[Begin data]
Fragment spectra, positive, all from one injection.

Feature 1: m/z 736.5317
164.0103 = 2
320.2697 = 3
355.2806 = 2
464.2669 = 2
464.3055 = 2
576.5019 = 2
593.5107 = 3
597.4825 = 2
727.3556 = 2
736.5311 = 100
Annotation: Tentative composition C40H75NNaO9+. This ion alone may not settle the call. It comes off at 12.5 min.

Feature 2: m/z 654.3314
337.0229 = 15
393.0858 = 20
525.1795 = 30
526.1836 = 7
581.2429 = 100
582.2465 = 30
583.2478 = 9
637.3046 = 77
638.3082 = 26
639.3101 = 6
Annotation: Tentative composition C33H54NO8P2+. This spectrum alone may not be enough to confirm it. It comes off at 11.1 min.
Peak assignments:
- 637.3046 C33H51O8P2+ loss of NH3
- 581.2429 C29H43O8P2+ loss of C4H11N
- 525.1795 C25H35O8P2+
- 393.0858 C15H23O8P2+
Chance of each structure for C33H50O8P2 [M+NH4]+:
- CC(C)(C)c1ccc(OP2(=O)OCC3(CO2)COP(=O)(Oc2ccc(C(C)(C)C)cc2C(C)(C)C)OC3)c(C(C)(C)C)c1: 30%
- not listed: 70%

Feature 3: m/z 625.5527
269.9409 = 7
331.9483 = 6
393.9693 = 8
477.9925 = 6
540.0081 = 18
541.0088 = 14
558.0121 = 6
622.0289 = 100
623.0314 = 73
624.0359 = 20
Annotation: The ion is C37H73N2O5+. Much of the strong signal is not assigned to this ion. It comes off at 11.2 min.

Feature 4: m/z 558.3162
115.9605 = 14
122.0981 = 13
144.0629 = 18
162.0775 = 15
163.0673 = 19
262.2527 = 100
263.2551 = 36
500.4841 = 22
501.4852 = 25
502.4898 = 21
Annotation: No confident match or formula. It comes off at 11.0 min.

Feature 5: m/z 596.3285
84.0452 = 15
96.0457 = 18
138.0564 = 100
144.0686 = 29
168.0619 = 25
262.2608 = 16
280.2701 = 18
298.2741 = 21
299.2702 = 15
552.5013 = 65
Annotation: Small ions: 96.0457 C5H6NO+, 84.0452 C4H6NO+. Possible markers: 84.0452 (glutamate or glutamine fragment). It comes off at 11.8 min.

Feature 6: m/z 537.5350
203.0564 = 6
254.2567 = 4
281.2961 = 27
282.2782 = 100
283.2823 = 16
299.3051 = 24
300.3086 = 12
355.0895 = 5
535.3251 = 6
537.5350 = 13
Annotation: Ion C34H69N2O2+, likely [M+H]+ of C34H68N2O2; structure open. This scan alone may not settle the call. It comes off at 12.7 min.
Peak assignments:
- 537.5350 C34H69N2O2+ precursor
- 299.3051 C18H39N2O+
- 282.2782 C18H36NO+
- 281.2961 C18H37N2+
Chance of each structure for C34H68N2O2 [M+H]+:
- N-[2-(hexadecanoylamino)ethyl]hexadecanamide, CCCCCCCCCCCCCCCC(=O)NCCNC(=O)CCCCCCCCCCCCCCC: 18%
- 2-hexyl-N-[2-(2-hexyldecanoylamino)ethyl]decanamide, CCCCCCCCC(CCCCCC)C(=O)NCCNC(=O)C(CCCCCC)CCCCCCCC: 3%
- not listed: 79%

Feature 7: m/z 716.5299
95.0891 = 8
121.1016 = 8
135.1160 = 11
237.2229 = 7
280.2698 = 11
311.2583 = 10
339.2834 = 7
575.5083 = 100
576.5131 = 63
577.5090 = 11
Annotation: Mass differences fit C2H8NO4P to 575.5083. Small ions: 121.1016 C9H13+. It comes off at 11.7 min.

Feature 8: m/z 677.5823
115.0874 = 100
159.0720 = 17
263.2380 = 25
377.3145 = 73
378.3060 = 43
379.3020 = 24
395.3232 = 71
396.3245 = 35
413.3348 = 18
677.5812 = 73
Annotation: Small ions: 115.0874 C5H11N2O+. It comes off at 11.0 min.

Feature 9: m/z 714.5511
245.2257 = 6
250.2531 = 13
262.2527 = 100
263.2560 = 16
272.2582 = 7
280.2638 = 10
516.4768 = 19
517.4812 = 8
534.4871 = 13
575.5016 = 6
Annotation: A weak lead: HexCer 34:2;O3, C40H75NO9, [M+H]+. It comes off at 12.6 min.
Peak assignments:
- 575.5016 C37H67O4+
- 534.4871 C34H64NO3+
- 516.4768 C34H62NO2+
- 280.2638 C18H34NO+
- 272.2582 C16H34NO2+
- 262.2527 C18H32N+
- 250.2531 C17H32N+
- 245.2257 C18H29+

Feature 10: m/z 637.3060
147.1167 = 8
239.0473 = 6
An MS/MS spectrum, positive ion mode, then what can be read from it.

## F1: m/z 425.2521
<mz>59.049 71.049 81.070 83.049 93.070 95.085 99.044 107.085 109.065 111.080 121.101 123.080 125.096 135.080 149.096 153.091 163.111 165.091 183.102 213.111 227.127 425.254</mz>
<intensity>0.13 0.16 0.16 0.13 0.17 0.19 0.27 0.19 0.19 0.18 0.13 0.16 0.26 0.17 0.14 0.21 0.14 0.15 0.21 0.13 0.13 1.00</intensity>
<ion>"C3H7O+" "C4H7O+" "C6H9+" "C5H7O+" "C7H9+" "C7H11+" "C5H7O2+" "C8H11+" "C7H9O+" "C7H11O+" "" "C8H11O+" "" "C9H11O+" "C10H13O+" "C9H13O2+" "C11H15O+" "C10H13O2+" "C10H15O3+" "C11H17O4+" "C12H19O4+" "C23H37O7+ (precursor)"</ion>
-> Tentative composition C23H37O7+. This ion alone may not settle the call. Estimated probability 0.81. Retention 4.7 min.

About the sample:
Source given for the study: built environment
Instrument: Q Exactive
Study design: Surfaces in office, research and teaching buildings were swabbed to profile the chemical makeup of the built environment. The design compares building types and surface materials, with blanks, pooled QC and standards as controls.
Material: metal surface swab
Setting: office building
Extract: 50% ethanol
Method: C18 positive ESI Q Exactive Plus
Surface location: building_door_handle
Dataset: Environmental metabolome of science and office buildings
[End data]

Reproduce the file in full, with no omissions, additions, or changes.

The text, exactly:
Fragment spectra, positive, all from one injection.

Feature 1: m/z 736.5317
164.0103 = 2
320.2697 = 3
355.2806 = 2
464.2669 = 2
464.3055 = 2
576.5019 = 2
593.5107 = 3
597.4825 = 2
727.3556 = 2
736.5311 = 100
Annotation: Tentative composition C40H75NNaO9+. This ion alone may not settle the call. It comes off at 12.5 min.

Feature 2: m/z 654.3314
337.0229 = 15
393.0858 = 20
525.1795 = 30
526.1836 = 7
581.2429 = 100
582.2465 = 30
583.2478 = 9
637.3046 = 77
638.3082 = 26
639.3101 = 6
Annotation: Tentative composition C33H54NO8P2+. This spectrum alone may not be enough to confirm it. It comes off at 11.1 min.
Peak assignments:
- 637.3046 C33H51O8P2+ loss of NH3
- 581.2429 C29H43O8P2+ loss of C4H11N
- 525.1795 C25H35O8P2+
- 393.0858 C15H23O8P2+
Chance of each structure for C33H50O8P2 [M+NH4]+:
- CC(C)(C)c1ccc(OP2(=O)OCC3(CO2)COP(=O)(Oc2ccc(C(C)(C)C)cc2C(C)(C)C)OC3)c(C(C)(C)C)c1: 30%
- not listed: 70%

Feature 3: m/z 625.5527
269.9409 = 7
331.9483 = 6
393.9693 = 8
477.9925 = 6
540.0081 = 18
541.0088 = 14
558.0121 = 6
622.0289 = 100
623.0314 = 73
624.0359 = 20
Annotation: The ion is C37H73N2O5+. Much of the strong signal is not assigned to this ion. It comes off at 11.2 min.

Feature 4: m/z 558.3162
115.9605 = 14
122.0981 = 13
144.0629 = 18
162.0775 = 15
163.0673 = 19
262.2527 = 100
263.2551 = 36
500.4841 = 22
501.4852 = 25
502.4898 = 21
Annotation: No confident match or formula. It comes off at 11.0 min.

Feature 5: m/z 596.3285
84.0452 = 15
96.0457 = 18
138.0564 = 100
144.0686 = 29
168.0619 = 25
262.2608 = 16
280.2701 = 18
298.2741 = 21
299.2702 = 15
552.5013 = 65
Annotation: Small ions: 96.0457 C5H6NO+, 84.0452 C4H6NO+. Possible markers: 84.0452 (glutamate or glutamine fragment). It comes off at 11.8 min.

Feature 6: m/z 537.5350
203.0564 = 6
254.2567 = 4
281.2961 = 27
282.2782 = 100
283.2823 = 16
299.3051 = 24
300.3086 = 12
355.0895 = 5
535.3251 = 6
537.5350 = 13
Annotation: Ion C34H69N2O2+, likely [M+H]+ of C34H68N2O2; structure open. This scan alone may not settle the call. It comes off at 12.7 min.
Peak assignments:
- 537.5350 C34H69N2O2+ precursor
- 299.3051 C18H39N2O+
- 282.2782 C18H36NO+
- 281.2961 C18H37N2+
Chance of each structure for C34H68N2O2 [M+H]+:
- N-[2-(hexadecanoylamino)ethyl]hexadecanamide, CCCCCCCCCCCCCCCC(=O)NCCNC(=O)CCCCCCCCCCCCCCC: 18%
- 2-hexyl-N-[2-(2-hexyldecanoylamino)ethyl]decanamide, CCCCCCCCC(CCCCCC)C(=O)NCCNC(=O)C(CCCCCC)CCCCCCCC: 3%
- not listed: 79%

Feature 7: m/z 716.5299
95.0891 = 8
121.1016 = 8
135.1160 = 11
237.2229 = 7
280.2698 = 11
311.2583 = 10
339.2834 = 7
575.5083 = 100
576.5131 = 63
577.5090 = 11
Annotation: Mass differences fit C2H8NO4P to 575.5083. Small ions: 121.1016 C9H13+. It comes off at 11.7 min.

Feature 8: m/z 677.5823
115.0874 = 100
159.0720 = 17
263.2380 = 25
377.3145 = 73
378.3060 = 43
379.3020 = 24
395.3232 = 71
396.3245 = 35
413.3348 = 18
677.5812 = 73
Annotation: Small ions: 115.0874 C5H11N2O+. It comes off at 11.0 min.

Feature 9: m/z 714.5511
245.2257 = 6
250.2531 = 13
262.2527 = 100
263.2560 = 16
272.2582 = 7
280.2638 = 10
516.4768 = 19
517.4812 = 8
534.4871 = 13
575.5016 = 6
Annotation: A weak lead: HexCer 34:2;O3, C40H75NO9, [M+H]+. It comes off at 12.6 min.
Peak assignments:
- 575.5016 C37H67O4+
- 534.4871 C34H64NO3+
- 516.4768 C34H62NO2+
- 280.2638 C18H34NO+
- 272.2582 C16H34NO2+
- 262.2527 C18H32N+
- 250.2531 C17H32N+
- 245.2257 C18H29+

Feature 10: m/z 637.3060
147.1167 = 8
239.0473 = 6
An MS/MS spectrum, positive ion mode, then what can be read from it.

## F1: m/z 425.2521
<mz>59.049 71.049 81.070 83.049 93.070 95.085 99.044 107.085 109.065 111.080 121.101 123.080 125.096 135.080 149.096 153.091 163.111 165.091 183.102 213.111 227.127 425.254</mz>
<intensity>0.13 0.16 0.16 0.13 0.17 0.19 0.27 0.19 0.19 0.18 0.13 0.16 0.26 0.17 0.14 0.21 0.14 0.15 0.21 0.13 0.13 1.00</intensity>
<ion>"C3H7O+" "C4H7O+" "C6H9+" "C5H7O+" "C7H9+" "C7H11+" "C5H7O2+" "C8H11+" "C7H9O+" "C7H11O+" "" "C8H11O+" "" "C9H11O+" "C10H13O+" "C9H13O2+" "C11H15O+" "C10H13O2+" "C10H15O3+" "C11H17O4+" "C12H19O4+" "C23H37O7+ (precursor)"</ion>
-> Tentative composition C23H37O7+. This ion alone may not settle the call. Estimated probability 0.81. Retention 4.7 min.

About the sample:
Source given for the study: built environment
Instrument: Q Exactive
Study design: Surfaces in office, research and teaching buildings were swabbed to profile the chemical makeup of the built environment. The design compares building types and surface materials, with blanks, pooled QC and standards as controls.
Material: metal surface swab
Setting: office building
Extract: 50% ethanol
Method: C18 positive ESI Q Exactive Plus
Surface location: building_door_handle
Dataset: Environmental metabolome of science and office buildings